CORVALLIS - Oregon State University will host a conference May 18-19 called "The Emergence of the Female Reader 1500-1800" that will explore how literacy changed women's lives.

Eight noted scholars from universities throughout the United States and Canada will deliver a series of lectures that are free and open to the public. The conference is bringing together the "best and most exciting new work on reading and gender," said Heidi Brayman Hackel, an assistant professor of English and organizer of the conference.

"Literacy and identity have always been intertwined in ways that we are just learning to understand," she said. "Long before Jane Eyre curled up in a window seat to read, girls and women were reading - sometimes furtively, often voraciously - and rarely with the full support of their culture." Janice Radway, a professor at Duke University, will open the conference with the keynote address on Friday, May 18. She is the author of "Reading the Romance," a landmark study of 20th century women readers of romance novels. Her talk, "On the Sociability of Reading: Books, Self-fashioning and the Creation of Communities," will begin at 7 p.m. in The Valley Library rotunda.

Sessions on Saturday will pair scholars working on Renaissance England with historians of early America and focus on these themes: Prohibitions and Pleasures, Performance and Accomplishment, and Religion and Science. The conference will conclude with a roundtable discussion led by David Scott Kastan of Columbia University. It begins at 4 p.m.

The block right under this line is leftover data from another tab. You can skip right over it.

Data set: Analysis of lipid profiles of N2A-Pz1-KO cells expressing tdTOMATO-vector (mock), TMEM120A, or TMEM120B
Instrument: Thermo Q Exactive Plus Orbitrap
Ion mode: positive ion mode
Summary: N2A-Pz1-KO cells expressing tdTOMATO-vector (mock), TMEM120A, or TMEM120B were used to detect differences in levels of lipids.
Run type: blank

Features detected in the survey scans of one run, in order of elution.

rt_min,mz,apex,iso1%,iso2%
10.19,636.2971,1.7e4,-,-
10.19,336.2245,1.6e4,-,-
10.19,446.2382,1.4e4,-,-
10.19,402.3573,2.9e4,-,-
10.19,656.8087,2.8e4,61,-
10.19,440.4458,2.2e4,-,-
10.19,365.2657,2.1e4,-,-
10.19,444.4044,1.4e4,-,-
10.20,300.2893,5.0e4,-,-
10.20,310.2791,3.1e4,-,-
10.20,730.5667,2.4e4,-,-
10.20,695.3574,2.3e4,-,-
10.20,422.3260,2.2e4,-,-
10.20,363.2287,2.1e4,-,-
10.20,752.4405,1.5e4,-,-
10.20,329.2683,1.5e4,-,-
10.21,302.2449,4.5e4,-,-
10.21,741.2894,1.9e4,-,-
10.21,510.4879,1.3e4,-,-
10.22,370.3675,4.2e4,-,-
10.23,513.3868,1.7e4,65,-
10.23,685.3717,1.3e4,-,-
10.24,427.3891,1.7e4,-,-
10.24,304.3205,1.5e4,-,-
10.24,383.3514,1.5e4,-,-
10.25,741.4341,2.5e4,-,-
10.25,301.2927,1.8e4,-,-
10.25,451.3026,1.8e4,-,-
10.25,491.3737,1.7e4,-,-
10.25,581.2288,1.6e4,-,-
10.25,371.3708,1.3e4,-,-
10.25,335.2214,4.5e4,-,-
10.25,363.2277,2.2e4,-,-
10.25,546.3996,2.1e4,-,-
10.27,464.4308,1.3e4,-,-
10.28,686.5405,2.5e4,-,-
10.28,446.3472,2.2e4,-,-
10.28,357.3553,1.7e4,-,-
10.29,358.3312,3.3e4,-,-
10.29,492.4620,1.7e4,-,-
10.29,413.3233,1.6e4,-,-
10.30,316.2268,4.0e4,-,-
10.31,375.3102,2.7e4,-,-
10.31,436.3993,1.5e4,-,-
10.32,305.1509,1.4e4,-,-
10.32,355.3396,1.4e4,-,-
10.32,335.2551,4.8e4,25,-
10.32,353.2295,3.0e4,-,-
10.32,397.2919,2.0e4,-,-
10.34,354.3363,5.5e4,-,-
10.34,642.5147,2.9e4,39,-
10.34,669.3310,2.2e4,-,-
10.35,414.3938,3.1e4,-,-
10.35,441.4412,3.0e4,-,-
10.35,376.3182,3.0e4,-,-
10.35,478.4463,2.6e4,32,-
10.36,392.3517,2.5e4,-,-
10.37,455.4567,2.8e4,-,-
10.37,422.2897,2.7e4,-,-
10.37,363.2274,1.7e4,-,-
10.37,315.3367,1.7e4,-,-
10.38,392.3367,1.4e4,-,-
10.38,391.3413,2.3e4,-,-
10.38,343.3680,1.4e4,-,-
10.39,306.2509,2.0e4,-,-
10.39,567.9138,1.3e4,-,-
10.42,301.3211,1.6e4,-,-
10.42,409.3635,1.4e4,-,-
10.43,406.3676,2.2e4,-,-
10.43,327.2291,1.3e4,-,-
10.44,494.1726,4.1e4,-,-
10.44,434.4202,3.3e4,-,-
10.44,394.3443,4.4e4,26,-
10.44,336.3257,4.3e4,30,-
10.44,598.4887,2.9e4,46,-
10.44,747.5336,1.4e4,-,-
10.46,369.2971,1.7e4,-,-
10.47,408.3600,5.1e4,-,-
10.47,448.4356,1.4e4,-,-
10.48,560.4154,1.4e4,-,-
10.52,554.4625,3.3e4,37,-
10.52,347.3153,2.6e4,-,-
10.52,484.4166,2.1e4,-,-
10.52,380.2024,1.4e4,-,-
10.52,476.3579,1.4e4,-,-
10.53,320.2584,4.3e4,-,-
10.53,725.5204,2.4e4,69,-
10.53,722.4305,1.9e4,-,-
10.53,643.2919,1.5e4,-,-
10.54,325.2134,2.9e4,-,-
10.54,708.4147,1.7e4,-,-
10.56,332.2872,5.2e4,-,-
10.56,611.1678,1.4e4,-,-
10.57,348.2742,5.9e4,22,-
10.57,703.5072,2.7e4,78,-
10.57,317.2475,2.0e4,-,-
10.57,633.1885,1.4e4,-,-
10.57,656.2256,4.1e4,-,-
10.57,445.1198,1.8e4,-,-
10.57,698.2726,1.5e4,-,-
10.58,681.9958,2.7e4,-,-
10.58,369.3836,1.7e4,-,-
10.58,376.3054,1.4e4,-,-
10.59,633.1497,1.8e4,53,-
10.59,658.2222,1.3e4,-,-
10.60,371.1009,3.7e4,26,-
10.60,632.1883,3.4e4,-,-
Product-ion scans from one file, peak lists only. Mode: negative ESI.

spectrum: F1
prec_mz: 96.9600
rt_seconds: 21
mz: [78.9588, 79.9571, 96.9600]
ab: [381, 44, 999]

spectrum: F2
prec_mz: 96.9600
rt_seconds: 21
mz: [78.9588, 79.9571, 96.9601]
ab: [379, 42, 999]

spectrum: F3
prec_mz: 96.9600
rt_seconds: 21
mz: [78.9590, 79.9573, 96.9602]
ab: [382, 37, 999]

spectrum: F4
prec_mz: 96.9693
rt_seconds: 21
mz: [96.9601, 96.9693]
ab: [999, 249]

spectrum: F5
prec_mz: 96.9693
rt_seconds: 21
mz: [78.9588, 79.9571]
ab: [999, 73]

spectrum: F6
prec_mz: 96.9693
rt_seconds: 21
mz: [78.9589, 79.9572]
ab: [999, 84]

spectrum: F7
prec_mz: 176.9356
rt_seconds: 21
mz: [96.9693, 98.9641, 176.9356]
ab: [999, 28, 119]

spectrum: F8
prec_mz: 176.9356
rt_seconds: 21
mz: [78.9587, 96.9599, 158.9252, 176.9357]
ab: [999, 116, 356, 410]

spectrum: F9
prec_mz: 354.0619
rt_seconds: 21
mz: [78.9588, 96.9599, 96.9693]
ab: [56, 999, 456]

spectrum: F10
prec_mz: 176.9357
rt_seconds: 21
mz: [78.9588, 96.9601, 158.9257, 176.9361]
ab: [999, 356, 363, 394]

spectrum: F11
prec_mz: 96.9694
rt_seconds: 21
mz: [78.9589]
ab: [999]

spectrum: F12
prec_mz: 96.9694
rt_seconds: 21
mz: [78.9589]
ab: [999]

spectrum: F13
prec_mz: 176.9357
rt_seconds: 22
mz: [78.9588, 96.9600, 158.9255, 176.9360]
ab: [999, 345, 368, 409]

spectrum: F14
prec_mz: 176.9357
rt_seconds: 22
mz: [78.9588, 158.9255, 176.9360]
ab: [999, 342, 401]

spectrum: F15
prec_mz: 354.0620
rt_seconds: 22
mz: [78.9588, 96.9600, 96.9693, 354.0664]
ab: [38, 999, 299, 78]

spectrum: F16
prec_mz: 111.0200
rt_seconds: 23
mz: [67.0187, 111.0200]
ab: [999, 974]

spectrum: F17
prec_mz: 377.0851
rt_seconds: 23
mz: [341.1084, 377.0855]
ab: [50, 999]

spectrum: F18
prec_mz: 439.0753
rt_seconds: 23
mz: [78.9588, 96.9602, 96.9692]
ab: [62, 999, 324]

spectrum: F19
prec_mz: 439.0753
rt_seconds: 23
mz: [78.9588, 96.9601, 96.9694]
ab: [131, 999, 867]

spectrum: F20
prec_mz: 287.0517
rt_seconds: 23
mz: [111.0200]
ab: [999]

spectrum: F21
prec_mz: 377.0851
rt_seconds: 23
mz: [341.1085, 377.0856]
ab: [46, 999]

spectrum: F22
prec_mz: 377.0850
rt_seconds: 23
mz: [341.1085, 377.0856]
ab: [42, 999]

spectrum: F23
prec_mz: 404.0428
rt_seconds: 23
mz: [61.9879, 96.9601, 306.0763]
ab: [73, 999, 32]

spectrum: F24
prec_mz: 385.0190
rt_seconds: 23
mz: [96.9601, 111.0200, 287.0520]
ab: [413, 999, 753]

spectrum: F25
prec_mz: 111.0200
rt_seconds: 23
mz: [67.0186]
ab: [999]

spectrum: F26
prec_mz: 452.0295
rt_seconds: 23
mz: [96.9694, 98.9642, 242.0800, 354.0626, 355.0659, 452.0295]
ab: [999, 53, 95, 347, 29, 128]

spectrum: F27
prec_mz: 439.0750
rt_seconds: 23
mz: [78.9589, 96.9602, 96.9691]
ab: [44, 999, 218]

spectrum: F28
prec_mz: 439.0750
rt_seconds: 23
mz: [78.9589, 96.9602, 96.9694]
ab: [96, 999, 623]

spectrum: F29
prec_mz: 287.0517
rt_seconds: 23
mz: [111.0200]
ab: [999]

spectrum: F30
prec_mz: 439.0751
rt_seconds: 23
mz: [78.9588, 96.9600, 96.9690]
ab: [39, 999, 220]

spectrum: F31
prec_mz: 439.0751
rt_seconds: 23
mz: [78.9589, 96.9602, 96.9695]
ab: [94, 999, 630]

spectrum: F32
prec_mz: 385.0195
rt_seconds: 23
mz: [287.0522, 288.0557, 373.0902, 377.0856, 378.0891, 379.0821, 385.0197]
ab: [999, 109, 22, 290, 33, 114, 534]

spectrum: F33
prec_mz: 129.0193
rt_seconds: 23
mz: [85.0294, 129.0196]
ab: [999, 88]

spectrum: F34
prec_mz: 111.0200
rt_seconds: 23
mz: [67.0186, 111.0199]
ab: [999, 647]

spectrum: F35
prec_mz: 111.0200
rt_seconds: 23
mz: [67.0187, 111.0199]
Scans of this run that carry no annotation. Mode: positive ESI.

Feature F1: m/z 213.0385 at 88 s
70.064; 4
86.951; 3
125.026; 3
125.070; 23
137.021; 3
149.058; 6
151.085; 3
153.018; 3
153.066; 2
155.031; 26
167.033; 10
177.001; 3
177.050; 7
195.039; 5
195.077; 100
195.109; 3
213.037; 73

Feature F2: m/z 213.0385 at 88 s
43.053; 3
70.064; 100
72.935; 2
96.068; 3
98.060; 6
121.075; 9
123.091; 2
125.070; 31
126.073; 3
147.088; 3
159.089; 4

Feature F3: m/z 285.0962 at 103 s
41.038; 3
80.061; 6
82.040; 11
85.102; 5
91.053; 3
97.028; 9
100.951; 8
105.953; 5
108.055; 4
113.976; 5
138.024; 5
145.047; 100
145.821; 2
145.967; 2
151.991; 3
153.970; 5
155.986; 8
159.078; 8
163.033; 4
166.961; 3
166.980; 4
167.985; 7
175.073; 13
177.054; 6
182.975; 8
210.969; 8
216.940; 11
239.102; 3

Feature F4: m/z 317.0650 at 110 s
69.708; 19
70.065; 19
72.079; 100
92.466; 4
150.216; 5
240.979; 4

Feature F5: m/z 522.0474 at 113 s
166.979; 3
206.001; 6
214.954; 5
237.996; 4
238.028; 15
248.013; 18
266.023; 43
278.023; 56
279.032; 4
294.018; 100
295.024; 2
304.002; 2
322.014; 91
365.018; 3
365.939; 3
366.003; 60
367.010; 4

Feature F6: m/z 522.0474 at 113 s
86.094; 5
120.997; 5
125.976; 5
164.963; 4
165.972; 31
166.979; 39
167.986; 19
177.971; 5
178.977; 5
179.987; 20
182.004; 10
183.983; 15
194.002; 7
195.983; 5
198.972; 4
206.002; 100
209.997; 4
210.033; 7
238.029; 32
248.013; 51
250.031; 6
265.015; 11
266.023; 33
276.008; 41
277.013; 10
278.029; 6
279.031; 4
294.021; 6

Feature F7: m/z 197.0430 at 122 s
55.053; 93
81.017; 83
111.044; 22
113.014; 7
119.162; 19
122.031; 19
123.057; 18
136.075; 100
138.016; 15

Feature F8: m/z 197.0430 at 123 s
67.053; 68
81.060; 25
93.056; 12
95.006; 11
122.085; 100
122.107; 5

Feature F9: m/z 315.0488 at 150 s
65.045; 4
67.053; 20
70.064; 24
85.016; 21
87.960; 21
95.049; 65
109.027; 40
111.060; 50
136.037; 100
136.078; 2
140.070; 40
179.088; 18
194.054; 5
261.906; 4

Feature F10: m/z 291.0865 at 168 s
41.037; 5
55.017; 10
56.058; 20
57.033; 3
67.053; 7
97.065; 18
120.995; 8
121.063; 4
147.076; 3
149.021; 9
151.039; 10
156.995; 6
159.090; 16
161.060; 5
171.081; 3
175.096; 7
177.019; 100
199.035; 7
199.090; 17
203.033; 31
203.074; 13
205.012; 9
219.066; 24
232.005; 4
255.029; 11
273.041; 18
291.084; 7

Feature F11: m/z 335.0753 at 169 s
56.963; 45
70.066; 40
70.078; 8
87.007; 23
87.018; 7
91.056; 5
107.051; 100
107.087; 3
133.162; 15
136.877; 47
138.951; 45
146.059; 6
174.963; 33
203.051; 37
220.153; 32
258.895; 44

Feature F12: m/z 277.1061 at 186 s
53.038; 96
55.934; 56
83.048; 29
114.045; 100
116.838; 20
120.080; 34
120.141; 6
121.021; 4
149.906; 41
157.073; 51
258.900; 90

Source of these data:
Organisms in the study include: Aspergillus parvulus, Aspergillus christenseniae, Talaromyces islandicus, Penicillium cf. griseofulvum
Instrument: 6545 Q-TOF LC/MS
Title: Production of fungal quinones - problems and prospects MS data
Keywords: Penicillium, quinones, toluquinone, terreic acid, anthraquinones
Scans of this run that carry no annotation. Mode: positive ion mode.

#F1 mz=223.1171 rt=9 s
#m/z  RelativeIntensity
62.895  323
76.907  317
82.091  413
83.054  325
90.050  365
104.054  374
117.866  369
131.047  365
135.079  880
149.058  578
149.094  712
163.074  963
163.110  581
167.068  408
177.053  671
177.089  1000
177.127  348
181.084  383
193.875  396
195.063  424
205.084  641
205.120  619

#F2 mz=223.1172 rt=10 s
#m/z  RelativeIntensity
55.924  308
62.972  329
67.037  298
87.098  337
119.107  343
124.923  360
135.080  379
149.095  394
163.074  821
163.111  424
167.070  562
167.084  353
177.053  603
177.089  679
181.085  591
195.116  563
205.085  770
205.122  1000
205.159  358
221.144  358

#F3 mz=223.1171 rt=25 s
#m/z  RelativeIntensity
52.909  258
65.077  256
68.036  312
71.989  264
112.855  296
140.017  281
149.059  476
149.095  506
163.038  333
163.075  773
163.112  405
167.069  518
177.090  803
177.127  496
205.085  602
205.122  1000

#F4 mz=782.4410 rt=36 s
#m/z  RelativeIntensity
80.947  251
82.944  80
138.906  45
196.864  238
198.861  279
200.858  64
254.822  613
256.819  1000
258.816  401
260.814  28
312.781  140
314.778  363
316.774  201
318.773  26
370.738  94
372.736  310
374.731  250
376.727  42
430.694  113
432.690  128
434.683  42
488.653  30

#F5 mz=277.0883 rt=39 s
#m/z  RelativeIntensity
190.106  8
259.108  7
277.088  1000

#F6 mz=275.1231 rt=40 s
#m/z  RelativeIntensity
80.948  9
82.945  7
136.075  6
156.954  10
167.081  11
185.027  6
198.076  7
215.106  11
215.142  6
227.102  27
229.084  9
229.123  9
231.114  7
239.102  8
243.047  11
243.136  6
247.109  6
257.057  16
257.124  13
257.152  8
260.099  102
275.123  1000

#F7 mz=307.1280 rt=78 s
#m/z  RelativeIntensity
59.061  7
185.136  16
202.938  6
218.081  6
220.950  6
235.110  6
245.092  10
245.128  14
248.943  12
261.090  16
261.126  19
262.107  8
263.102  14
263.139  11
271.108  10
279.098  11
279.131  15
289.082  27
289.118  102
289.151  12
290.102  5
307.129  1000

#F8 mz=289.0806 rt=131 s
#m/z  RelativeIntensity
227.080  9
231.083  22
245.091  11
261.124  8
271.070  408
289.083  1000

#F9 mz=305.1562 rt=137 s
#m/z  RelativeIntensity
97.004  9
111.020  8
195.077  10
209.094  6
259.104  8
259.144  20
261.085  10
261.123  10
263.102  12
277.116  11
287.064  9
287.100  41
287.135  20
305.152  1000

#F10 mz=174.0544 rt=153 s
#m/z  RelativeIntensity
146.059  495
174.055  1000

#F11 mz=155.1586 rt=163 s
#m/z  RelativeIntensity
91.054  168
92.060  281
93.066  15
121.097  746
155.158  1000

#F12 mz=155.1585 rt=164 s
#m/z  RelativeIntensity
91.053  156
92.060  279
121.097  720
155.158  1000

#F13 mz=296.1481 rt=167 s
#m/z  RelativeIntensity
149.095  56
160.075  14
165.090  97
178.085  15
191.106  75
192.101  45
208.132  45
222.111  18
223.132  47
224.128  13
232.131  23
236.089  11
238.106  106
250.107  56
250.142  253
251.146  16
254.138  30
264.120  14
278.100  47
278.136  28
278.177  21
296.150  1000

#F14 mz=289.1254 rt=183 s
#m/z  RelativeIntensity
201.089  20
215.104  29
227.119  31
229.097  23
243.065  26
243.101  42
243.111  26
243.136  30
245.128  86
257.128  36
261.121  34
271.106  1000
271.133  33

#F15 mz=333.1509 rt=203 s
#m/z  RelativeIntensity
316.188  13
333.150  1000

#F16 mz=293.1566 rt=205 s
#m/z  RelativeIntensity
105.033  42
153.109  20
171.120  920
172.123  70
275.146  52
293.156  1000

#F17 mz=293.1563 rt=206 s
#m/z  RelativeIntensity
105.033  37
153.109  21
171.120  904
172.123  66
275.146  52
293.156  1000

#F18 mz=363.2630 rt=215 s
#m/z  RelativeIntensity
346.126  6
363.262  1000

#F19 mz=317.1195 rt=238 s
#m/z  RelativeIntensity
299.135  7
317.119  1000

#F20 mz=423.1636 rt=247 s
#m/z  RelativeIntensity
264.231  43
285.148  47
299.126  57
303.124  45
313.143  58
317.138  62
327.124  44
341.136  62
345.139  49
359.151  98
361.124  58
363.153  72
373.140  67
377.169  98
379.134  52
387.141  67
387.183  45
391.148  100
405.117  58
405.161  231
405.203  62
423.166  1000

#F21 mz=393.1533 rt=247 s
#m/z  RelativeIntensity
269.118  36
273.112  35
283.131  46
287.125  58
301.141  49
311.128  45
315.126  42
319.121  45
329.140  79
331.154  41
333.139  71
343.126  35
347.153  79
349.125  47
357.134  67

All Saturday events will be held in Memorial Union Room 208. Saturday presentations include:

  • "Early Modern Women Readers and the Culture of Consumption," by Mary Ellen Lamb, Southern Illinois University; and "'The Privilege of Reading': Women Making Meanings in the Early Republic," by Mary Kelley, Dartmouth College. 9 to 10:30 a.m. 
  • "The Accomplishment of Reading: Literate Women in 16th-Century England and Italy," by Eve Sanders, Concordia University; and "Reading and the Problem of Accomplishment," by Catherine Kelly, University of Oklahoma. 10:45 a.m. to 12:15 p.m.
  • "'With All Due Reverence and Respect to the Word of God': Aphra Behn as Skeptical Reader of the Bible and Critical Translator of Fontenelle," by Margaret Ferguson, University of California-Davis; and "The Word Made Flesh: Reading the Body in Puritan America," by Janice Knight, University of Chicago. 2 to 3:30 p.m.

The conference is sponsored by the Thomas Hart and Mary Jones Horning Endowment for the Humanities at OSU, and supported by several OSU programs and departments.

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Heidi Brayman Hackel, 541-737-1631